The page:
Study day: “Low-tech, maintenance, limits: how to rethink digital technology and its environmental impact”

Study day: “Low-tech, maintenance, limits:

how to rethink digital technology

and its environmental impact”

Wednesday Septembre 20, 2023

at Mines Paris – PSL, 60 boulevard Saint-Michel, Paris

room V 106 B


Free registration, subject to availability. Please register here.

Event organized as part of the ALDIWO (Anti-Limits in the Digital World) project (project summary below). This project has received financial support from the CNRS through MIT’s interdisciplinary programs.

In French, no videoconference

Organizers: Clément Marquet (CSI, Mines Paris – PSL, i3) and Florence Maraninchi (Verimag, Grenoble INP – UGA)

Description of the event

The digital sciences and technological development are dominated by a set of watchwords that are incompatible with the sobriety challenges we face: the race for computing power and the speed of exchanges, accelerating hardware and software obsolescence, and the invisibilization of the materiality of the technical device (see summary of the ALDIWO project below). Our aim for the event is to provide a forum for interdisciplinary exchange, with a view to exploring other avenues of research towards a more sustainable – and possibly more denumerated – technical system.

To this end, the event is structured in two parts: a first part devoted to presentations in sociology, science & technology studies and computer science on alternative or devalued ways of relating to technological development – which are by no means ready-made solutions! A second part of the program will take the form of workshops aimed at outlining the prospects for interdisciplinary research to explore desirable and sustainable socio-technical-ecological futures, by examining what ‘the digital’ would become if limits were reintroduced.

Morning – Presentations (9:30am-12:15pm)

  • 9.15am – 9.30am: Welcome
  • 9.30am – 9.40am: Introduction – Clément Marquet (CSI, Mines Paris – PSL, i3) 
  • 9.45am – 10.30am: Morgan Meyer (CSI, CNRS, i3) Low-techs and frontier objects
  • 10.30am – 11.15am: Jérôme Denis (CSI, Mines Paris – PSL, i3) et David Pontille (CSI, CNRS, i3) Maintenance and attention to fragility


  • 11.30am – 12.15am: Florence Maraninchi (Verimag, Grenoble INP – UGA) *Constraints, limits, optimization: a few examples from the inside of IT*.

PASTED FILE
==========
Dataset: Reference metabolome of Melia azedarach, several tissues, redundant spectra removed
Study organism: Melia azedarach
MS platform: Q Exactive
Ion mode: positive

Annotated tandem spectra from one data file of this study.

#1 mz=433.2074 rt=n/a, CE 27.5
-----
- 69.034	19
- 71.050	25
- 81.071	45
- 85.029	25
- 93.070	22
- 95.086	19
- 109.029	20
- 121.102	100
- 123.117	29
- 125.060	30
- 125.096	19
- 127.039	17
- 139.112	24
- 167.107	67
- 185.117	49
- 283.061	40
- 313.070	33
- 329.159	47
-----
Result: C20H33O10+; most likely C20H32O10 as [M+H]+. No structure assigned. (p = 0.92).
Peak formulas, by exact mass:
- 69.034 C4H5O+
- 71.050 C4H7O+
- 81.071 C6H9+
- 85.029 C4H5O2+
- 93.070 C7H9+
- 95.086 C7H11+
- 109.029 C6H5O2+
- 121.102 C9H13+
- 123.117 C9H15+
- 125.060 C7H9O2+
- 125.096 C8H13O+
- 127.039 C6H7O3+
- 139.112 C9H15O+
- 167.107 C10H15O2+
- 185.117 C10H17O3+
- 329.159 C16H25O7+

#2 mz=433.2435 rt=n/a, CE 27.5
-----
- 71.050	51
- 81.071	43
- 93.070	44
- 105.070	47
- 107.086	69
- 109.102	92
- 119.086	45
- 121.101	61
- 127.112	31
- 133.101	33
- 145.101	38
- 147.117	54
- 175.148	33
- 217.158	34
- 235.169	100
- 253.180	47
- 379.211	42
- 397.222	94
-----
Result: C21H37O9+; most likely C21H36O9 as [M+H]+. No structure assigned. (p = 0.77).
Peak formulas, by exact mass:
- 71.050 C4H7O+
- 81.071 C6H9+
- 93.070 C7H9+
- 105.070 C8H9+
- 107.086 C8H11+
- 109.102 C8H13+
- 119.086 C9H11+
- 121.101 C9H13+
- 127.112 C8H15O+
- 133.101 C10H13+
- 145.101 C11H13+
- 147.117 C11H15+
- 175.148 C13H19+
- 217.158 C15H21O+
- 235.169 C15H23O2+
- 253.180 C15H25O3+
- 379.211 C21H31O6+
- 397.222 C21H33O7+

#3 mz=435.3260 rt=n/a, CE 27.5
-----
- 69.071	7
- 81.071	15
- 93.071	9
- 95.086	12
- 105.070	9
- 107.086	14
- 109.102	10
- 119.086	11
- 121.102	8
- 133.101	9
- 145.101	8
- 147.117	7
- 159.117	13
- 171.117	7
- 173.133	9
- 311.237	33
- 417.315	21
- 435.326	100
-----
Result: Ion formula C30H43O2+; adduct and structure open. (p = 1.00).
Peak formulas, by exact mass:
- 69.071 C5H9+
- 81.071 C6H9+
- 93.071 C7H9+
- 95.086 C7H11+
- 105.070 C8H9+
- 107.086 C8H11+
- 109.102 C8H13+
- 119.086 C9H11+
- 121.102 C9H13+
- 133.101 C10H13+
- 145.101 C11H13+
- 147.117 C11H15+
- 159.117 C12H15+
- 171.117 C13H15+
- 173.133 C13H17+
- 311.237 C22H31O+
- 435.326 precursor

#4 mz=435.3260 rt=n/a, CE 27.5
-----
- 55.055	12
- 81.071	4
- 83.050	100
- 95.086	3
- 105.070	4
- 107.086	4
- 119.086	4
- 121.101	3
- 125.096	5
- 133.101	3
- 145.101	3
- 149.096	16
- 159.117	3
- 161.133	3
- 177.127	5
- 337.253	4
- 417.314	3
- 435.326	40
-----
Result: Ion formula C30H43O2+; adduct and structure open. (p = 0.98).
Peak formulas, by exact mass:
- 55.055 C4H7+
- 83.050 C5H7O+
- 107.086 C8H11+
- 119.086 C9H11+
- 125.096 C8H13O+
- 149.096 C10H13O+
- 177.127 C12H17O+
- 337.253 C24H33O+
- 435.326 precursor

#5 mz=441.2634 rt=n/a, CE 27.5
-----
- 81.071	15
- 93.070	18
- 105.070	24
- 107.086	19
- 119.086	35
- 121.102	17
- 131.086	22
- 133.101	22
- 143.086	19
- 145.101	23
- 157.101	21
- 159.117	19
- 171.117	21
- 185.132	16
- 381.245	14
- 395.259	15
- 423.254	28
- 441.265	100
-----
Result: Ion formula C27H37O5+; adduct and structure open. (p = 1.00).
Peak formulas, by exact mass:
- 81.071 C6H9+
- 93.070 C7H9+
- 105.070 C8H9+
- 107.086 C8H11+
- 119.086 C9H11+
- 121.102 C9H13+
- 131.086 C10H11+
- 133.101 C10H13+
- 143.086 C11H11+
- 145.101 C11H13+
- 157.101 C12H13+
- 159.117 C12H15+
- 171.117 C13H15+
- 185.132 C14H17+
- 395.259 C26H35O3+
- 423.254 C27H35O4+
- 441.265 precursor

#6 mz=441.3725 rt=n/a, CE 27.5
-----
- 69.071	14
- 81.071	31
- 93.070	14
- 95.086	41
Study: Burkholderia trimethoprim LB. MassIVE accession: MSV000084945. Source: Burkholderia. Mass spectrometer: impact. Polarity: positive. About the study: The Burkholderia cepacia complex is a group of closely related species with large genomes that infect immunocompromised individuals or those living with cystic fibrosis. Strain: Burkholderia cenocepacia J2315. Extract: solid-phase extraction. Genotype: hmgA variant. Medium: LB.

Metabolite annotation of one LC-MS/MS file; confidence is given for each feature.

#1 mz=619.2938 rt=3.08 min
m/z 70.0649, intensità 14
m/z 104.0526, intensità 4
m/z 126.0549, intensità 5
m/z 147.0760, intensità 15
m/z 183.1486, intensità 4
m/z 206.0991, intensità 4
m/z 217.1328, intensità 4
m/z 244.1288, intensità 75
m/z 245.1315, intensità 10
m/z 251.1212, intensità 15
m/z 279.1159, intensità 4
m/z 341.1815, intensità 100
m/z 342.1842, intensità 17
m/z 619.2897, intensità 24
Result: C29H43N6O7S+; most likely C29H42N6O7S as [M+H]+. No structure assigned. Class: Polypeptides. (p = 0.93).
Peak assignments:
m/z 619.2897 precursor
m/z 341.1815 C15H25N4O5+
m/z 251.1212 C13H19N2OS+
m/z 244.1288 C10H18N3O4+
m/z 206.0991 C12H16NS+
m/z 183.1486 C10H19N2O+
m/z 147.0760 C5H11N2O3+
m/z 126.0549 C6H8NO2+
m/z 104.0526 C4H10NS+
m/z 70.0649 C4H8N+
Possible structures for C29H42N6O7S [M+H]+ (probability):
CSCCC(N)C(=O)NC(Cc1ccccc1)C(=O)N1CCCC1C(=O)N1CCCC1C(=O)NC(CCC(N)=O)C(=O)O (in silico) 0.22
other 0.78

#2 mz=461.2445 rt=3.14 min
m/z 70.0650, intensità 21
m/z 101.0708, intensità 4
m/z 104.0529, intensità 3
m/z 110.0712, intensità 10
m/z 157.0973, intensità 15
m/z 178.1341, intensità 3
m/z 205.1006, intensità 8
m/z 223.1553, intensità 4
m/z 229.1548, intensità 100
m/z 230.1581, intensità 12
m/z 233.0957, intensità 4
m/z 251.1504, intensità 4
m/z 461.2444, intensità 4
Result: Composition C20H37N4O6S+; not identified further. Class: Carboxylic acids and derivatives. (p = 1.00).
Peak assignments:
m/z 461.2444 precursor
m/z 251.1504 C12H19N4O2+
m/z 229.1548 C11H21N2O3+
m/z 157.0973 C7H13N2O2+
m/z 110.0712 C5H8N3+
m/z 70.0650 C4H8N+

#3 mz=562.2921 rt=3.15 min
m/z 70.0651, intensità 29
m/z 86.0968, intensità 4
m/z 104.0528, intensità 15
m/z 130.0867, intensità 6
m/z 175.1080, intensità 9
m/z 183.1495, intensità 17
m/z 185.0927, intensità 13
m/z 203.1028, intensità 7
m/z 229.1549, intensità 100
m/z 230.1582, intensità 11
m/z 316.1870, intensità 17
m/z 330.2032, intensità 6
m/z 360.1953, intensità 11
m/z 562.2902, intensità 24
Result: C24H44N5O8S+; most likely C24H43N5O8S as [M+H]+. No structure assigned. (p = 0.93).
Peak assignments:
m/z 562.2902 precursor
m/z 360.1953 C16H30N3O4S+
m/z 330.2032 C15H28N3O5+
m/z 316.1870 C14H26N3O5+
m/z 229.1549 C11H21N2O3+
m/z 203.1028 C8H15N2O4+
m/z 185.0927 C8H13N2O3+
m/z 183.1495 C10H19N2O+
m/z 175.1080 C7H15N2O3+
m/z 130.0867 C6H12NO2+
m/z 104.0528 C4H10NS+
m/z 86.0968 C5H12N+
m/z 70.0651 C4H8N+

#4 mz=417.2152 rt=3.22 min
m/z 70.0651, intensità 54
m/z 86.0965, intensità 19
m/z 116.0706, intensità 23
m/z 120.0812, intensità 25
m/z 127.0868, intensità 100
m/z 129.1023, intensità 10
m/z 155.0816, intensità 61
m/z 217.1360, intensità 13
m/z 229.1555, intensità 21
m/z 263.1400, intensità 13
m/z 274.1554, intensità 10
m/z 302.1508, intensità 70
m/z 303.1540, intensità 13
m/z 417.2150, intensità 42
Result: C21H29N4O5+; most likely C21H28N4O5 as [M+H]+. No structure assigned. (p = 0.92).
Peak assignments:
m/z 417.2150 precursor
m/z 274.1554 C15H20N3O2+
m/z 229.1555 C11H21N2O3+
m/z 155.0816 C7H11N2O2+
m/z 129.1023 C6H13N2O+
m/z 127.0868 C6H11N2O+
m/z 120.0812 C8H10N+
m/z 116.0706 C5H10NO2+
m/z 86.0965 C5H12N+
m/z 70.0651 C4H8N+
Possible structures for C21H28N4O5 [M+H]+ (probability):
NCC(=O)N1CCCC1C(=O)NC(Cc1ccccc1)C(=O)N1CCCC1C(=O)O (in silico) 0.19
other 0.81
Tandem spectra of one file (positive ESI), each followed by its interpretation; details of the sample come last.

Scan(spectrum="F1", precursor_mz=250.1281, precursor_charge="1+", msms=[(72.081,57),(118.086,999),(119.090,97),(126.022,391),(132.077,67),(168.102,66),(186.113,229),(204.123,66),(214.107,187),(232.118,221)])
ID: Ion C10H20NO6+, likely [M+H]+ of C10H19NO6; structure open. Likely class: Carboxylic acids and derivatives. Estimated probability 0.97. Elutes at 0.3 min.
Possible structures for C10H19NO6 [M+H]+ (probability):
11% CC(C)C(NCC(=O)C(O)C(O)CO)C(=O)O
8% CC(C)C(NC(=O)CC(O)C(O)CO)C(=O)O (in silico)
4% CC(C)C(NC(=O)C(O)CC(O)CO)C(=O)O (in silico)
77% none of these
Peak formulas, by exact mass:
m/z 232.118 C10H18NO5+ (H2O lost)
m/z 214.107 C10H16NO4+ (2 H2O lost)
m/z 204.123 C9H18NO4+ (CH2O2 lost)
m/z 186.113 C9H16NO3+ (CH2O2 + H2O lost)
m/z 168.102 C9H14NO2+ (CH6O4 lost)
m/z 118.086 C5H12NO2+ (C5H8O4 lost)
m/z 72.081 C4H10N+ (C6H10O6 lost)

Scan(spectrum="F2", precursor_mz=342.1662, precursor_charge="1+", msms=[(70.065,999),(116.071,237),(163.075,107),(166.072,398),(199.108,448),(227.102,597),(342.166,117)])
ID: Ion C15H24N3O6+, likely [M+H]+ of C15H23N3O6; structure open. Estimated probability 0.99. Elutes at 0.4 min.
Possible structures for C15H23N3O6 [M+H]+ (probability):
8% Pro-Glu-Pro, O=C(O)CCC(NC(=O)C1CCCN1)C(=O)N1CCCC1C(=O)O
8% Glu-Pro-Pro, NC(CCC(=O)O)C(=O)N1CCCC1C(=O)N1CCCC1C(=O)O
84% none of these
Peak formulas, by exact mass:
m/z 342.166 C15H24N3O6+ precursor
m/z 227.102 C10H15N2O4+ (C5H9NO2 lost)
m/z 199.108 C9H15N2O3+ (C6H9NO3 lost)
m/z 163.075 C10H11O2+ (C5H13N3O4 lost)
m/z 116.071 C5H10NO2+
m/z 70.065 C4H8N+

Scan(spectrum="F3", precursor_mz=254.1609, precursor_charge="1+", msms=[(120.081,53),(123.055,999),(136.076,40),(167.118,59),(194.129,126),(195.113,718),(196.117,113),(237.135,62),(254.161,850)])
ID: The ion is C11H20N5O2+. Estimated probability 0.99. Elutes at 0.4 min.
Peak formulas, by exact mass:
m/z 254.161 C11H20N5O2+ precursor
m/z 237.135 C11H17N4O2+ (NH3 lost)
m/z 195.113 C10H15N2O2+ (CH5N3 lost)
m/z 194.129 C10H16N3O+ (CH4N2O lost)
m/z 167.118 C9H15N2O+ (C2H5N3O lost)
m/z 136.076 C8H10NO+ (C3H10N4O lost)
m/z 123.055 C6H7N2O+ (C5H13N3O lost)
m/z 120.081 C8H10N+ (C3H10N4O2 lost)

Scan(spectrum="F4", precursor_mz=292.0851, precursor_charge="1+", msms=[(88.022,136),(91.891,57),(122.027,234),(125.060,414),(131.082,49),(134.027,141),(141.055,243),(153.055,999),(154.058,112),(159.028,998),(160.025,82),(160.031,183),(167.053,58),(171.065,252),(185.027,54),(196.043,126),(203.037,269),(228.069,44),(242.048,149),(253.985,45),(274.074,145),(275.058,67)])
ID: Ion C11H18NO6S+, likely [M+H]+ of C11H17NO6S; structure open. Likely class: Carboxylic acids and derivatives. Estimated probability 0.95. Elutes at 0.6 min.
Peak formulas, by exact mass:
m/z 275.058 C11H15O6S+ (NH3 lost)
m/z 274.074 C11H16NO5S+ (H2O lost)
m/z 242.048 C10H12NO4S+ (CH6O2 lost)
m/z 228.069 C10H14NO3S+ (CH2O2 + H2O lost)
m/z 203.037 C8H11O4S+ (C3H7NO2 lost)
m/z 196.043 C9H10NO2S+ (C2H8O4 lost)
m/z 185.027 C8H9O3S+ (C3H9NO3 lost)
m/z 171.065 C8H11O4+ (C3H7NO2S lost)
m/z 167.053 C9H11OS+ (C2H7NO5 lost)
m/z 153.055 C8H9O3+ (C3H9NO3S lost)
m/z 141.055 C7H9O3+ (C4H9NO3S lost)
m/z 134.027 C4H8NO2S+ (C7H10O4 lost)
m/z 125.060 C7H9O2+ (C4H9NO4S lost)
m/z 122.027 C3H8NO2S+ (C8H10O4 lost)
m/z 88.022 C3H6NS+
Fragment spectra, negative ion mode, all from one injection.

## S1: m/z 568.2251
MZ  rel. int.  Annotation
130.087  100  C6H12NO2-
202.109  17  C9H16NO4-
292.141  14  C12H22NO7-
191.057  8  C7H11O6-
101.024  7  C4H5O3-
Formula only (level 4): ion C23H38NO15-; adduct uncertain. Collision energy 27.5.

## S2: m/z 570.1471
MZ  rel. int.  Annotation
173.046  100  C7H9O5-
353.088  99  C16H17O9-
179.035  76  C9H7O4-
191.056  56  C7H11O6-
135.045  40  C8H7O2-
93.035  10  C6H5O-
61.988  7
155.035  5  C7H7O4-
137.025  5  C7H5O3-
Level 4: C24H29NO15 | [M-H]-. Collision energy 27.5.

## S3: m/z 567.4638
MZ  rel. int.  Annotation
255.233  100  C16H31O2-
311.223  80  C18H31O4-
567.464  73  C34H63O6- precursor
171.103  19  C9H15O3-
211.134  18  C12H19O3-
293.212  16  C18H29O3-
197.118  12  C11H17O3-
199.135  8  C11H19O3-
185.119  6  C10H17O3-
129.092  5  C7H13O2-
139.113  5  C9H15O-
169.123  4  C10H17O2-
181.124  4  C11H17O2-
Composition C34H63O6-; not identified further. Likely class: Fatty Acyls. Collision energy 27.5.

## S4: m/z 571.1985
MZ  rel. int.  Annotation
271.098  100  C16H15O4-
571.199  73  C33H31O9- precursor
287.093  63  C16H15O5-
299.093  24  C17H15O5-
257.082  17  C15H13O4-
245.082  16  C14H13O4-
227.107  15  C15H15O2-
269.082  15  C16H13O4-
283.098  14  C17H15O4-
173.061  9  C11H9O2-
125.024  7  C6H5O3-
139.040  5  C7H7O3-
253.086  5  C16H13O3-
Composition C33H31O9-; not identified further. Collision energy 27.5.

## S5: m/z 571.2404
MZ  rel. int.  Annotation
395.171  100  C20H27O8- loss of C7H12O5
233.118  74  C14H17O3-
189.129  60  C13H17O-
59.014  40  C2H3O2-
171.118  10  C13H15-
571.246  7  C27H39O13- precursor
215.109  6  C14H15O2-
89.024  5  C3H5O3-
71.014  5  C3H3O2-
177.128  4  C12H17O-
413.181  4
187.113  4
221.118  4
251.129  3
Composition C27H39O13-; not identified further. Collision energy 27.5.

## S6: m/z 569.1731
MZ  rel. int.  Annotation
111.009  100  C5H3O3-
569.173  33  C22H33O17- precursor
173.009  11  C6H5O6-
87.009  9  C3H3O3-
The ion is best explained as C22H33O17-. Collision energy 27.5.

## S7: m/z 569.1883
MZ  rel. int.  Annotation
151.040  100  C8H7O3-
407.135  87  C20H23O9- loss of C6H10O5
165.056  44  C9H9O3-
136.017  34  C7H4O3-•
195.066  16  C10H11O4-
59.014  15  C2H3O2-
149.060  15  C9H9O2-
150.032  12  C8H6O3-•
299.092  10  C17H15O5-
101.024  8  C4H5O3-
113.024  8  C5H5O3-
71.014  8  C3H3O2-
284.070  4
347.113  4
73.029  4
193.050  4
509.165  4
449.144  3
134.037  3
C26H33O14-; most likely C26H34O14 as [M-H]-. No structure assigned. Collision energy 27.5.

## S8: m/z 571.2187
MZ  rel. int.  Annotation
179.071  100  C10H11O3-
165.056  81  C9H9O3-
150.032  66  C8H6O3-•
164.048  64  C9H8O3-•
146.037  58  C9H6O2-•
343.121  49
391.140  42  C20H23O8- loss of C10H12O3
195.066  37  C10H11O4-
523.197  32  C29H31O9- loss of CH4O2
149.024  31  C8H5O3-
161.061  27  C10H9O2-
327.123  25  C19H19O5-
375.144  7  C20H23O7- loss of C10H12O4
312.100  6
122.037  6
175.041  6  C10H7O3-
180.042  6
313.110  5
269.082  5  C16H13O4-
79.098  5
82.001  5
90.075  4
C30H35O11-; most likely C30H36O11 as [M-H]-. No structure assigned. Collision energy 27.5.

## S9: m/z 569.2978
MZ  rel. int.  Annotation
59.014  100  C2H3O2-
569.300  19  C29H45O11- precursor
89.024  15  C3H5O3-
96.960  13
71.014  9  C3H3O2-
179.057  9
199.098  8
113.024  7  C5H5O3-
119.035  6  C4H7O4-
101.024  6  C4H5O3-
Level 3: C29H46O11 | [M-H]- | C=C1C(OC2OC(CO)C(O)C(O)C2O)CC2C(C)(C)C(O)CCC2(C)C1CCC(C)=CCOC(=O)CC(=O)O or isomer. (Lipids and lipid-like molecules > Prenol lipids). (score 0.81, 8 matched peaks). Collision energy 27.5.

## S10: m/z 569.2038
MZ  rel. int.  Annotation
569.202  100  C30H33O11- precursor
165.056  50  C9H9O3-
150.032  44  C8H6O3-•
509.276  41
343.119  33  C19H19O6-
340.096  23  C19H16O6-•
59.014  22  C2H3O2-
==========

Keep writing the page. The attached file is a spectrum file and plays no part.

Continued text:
Lunch 12.15am-2pm

Afternoon – Workshops (2pm-5pm)

Objective: raise multidisciplinary research questions

Workshop format will be announced soon

ALDIWO (Anti-Limits in the Digital World) project rationale

The environmental impacts of digital technology are studied in research from two main angles: (1) so-called “Green IT” approaches focus on optimizing the power consumption of digital equipment in the usage phase; (2) so-called “Green-by-IT” approaches aim to reduce the environmental impacts of sectors other than digital technology, thanks to digital technology.

These current approaches do not cover all the possible futures for the role of digital technology in current and future environmental upheavals: (1) there is no example in the history of digital technology where optimizations have not been accompanied by massive rebound effects that cancel out the gains of these optimizations; (2) the theoretical gains hoped for by offering a new generation of digital equipment are not always achieved in practice, partly because one generation does not replace the previous one but is added to it, at least for a while; (3) it is very difficult to assess the potential reduction in the environmental impact of the other sectors that are sought to be optimized thanks to digital technology. It’s a risky gamble to bet everything on the fact that these reductions will be significant enough to allow digital technology not to reduce its own impacts.

If digital technology is to play its part in the necessary reduction of global environmental impact, it is essential to look beyond green-IT and green-by-IT. There is a whole area of potential research in computer science that falls under the category *Undone Science* [1]. These topics could be studied from within the discipline of computer science, through a systematic re-examination of the design choices made for old and new systems alike, a search for as yet unexplored points of potential optimization, an assessment of the fragility of digital infrastructures in the face of drastic constraints imposed from outside, and so on.

In our view, however, there are two main flaws in thinking that is confined to digital research fields: (a) it is intrinsically limited to the practical and technological aspects of the question, with no clear idea, for example, of how to take into account the uses, rebound effects and acceleration effects of all the other sectors, and so on; (b) it suffers, albeit sometimes unconsciously, from a framework of thought that sees digital technologies as one (if not the only) means of opening up possible futures, and any idea of limitation as part of an unrealistic pessimism or a reprehensible lack of confidence. Yet in his article “Predictions Without Futures” [2], S. Hong provides a perfect description of how the imaginary of the technological world, far from opening up futures, actually closes them up completely.

In this project, we propose to explore the notion of “limit” within a multi-disciplinary framework, in order to sketch out avenues for a research program that takes the project of digital sobriety seriously.

[1] S. Frickel, S. Gibbon, J. Howard, J. Kempner, G. Ottinger, and D. J. Hess, “Undone Science: Charting Social Movement and Civil Society Challenges to Research Agenda Setting,” Science, Technology, & Human Values, vol. 35, no. 4, pp. 444–473, Jul. 2010, doi: 10.1177/0162243909345836.

[2] S. Hong, “Predictions Without Futures,” History and Theory, vol. 61, no. 3, pp. 371–390, 2022, doi: 10.1111/hith.12269.